Relocating Cheetahs in India: Everything you wanted to know
Supreme Court of India which in 2012 ordered that Asiatic lions, and not Cheetahs, be relocated in Madhya Pradesh, agreed in 2020 to the government’s plea in favour of Cheetahs
Five female and three male Cheetahs from Namibia landed in India on Saturday morning in a special cargo plane. They were then air-lifted to Madhya Pradesh in a Air Force helicopter. Prime Minister Narendra Modi, who is celebrating his 72nd birthday today, will be releasing them later this morning.
Indian Oil Corporation will be contributing Rs 50 crore over the next five years for the project.
The project to relocate Cheetahs, said to have become extinct in the country 75 years ago, had begin in the 1970s but had made little headway before the Supreme Court’s ruling stalled it in 2012.
There are around 30 surviving Asiatic Cheetahs in Iran. They are on the verge of extinction for various reasons and also partly because the six remaining Cheetah experts in Iran were arrested in 2016 for spying, says a report in National Geographic.
Cheetahs are more docile than other big cats and prey on the weakest animals, also the sick among them. Every time they kill goats and other domesticated animals, villagers set out to kill them. They thus require large forests and uninhabited areas to themselves, which is a rarity in India. That is why a large section of experts are sceptical about the Cheetah relocation project.
Here are 8 pointers to the controversial project:
Supreme Court’s order to relocate Asiatic Cheetahs from Gujarat, where all the 600 surviving lions are found, to other reserves could not be implemented because of resistance by the Gujarat Government.
Eight Cheetahs from Namibia and 12 Cheetahs from South Africa are expected to be released in the Kuno reserve in Madhya Pradesh after they spend a month each in quarantine.
Cheetah experts agree that it is a ‘high risk’ project and a large number of the animals are likely to get killed by people and other big cats.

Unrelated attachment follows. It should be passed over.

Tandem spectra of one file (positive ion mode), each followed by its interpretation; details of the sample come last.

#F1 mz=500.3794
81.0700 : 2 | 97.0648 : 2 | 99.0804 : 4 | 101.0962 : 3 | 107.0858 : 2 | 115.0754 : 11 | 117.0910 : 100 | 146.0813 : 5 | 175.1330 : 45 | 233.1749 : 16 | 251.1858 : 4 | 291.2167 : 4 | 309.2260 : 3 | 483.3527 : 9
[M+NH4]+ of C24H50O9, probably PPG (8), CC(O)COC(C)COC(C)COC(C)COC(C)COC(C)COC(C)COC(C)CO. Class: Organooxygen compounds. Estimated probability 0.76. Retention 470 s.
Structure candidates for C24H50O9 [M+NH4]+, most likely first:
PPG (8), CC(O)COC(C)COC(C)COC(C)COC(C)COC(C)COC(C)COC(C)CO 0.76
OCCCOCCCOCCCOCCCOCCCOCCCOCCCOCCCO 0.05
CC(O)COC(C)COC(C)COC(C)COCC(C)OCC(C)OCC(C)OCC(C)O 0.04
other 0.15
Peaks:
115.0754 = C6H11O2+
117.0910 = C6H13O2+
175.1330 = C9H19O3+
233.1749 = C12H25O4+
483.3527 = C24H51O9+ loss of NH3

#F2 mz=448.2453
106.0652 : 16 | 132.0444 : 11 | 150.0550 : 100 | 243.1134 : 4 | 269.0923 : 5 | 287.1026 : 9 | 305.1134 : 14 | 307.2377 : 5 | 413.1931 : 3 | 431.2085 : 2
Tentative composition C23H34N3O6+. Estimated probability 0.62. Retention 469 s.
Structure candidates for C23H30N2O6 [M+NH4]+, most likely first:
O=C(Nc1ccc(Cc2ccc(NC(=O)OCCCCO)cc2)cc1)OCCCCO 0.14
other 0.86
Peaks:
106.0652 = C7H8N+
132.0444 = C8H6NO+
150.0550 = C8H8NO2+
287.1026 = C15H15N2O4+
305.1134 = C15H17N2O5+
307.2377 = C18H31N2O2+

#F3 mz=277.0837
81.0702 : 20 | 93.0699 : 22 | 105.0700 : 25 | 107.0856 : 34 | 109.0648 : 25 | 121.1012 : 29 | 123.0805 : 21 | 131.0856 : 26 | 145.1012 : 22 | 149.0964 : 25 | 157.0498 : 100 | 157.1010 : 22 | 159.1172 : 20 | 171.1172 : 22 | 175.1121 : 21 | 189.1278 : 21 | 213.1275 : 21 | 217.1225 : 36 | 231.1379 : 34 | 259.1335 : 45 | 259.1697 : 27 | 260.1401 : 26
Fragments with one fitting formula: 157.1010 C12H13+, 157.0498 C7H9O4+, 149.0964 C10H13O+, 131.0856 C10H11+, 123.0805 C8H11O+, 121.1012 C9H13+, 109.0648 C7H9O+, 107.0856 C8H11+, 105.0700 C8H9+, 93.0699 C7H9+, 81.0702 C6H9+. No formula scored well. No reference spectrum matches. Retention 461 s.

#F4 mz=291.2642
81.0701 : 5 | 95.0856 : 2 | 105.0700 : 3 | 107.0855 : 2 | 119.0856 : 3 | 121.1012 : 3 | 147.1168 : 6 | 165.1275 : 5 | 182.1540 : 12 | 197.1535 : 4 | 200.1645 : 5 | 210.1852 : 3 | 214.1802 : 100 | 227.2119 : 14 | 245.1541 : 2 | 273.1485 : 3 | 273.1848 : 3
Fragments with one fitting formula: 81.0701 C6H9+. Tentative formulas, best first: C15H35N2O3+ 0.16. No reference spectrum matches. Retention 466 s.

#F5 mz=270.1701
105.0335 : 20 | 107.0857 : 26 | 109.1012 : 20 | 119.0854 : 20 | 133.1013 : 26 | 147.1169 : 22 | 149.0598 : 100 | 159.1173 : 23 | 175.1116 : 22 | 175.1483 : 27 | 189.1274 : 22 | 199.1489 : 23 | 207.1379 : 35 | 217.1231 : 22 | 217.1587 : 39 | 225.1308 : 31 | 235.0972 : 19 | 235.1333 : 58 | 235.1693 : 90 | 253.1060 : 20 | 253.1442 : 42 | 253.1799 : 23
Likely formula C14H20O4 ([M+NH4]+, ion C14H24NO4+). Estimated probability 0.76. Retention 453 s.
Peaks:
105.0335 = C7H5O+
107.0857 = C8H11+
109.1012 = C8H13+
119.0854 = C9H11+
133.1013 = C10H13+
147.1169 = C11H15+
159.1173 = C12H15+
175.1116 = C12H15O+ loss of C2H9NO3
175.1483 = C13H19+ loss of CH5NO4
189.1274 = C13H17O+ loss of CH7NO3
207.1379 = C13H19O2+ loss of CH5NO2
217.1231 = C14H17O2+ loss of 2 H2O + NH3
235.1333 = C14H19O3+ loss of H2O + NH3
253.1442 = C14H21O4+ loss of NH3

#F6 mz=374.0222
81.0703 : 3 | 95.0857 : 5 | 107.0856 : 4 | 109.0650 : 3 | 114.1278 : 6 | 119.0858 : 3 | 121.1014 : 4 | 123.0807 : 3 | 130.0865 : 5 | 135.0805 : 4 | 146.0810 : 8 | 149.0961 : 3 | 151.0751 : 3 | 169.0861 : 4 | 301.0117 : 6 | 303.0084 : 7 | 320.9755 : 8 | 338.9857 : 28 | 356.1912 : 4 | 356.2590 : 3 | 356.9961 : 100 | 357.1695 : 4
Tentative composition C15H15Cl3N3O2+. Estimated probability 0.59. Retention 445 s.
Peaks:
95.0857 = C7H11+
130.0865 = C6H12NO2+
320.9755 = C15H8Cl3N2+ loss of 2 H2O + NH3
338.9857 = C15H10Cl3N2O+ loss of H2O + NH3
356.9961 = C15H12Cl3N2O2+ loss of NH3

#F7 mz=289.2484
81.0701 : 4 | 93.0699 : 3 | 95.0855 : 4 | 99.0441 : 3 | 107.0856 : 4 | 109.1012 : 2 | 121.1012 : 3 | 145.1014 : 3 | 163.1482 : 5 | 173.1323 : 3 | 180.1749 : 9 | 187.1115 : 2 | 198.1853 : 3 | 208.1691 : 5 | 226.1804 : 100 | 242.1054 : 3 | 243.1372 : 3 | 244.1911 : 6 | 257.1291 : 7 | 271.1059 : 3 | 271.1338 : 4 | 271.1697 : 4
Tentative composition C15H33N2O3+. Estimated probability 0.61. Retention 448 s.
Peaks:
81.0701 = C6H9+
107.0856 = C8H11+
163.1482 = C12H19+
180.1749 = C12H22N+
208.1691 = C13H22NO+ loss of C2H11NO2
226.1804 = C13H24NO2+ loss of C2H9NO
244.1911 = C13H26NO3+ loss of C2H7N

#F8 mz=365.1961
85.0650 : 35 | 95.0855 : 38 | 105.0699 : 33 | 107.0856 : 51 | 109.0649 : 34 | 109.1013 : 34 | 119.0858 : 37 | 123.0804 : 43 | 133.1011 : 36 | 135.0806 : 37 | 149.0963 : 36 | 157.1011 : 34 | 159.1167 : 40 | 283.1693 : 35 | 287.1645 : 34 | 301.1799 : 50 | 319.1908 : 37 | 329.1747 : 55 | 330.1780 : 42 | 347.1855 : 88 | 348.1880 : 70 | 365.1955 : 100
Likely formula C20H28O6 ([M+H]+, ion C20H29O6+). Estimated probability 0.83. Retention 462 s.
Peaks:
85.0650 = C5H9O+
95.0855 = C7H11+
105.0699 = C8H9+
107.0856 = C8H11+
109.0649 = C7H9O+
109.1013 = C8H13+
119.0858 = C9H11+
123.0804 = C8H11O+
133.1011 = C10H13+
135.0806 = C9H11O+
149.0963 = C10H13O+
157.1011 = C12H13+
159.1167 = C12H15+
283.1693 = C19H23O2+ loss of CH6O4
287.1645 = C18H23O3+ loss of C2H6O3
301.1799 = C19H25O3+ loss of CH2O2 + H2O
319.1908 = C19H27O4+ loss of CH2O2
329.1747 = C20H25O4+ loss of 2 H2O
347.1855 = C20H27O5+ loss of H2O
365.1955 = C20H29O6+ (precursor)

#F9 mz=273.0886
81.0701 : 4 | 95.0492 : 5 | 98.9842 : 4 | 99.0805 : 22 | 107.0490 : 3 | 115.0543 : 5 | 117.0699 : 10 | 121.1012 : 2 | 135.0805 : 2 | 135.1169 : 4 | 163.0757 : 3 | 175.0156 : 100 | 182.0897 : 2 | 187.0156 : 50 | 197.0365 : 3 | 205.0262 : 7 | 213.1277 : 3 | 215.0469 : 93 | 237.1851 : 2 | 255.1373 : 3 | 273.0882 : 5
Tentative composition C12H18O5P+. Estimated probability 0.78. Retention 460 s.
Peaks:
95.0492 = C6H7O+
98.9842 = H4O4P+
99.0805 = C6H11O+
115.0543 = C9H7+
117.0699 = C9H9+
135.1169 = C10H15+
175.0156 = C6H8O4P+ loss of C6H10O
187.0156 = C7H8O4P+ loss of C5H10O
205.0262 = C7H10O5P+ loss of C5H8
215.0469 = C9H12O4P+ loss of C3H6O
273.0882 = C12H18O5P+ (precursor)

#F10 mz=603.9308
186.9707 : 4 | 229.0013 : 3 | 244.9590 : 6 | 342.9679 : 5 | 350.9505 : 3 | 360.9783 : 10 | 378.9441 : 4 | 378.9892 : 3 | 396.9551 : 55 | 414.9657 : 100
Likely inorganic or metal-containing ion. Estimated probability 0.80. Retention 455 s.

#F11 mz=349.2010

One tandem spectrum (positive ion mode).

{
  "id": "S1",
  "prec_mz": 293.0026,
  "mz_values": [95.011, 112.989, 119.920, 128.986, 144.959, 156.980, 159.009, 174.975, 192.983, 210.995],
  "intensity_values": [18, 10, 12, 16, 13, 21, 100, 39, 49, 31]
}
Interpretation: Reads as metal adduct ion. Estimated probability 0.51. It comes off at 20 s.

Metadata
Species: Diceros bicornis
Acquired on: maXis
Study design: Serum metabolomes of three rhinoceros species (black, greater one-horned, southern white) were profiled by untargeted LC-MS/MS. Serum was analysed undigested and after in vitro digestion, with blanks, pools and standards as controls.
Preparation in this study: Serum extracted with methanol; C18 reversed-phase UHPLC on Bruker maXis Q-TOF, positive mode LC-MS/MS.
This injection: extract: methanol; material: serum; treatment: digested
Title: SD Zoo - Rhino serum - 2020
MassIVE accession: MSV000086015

Experts also warn that for the project to succeed, 500 to 1000 Cheetahs are required to be relocated in different reserves in India.
India’s population having increased manifold since 1947, when the last of the Asiatic Cheetahs, it is believed, were killed, experts are divided on the viability of the project. Sceptics say there are no scientific reasons for the relocation but as an attention-seeking scheme, it made sense.
While all the Cheetahs brought in will have radio collars to track their movement 24X7, experts have also expressed doubts about the feasibility of high-cost monitoring and management that will be required.
Conservationists who have favoured the project point towards the need for promoting bio-diversity. They also believe that as in African countries like South Africa, Malawi and Namibia, the Cheetahs will help promote eco-tourism.
While there is no scientific evidence to establish that the last three Cheetahs were shot dead in 1947 by the Maharaja of Korawi, as is generally believed, it is known that even before 1947 the royalty in India imported Cheetahs, along with trained hounds and falcons, for hunting. Some were kept as pets.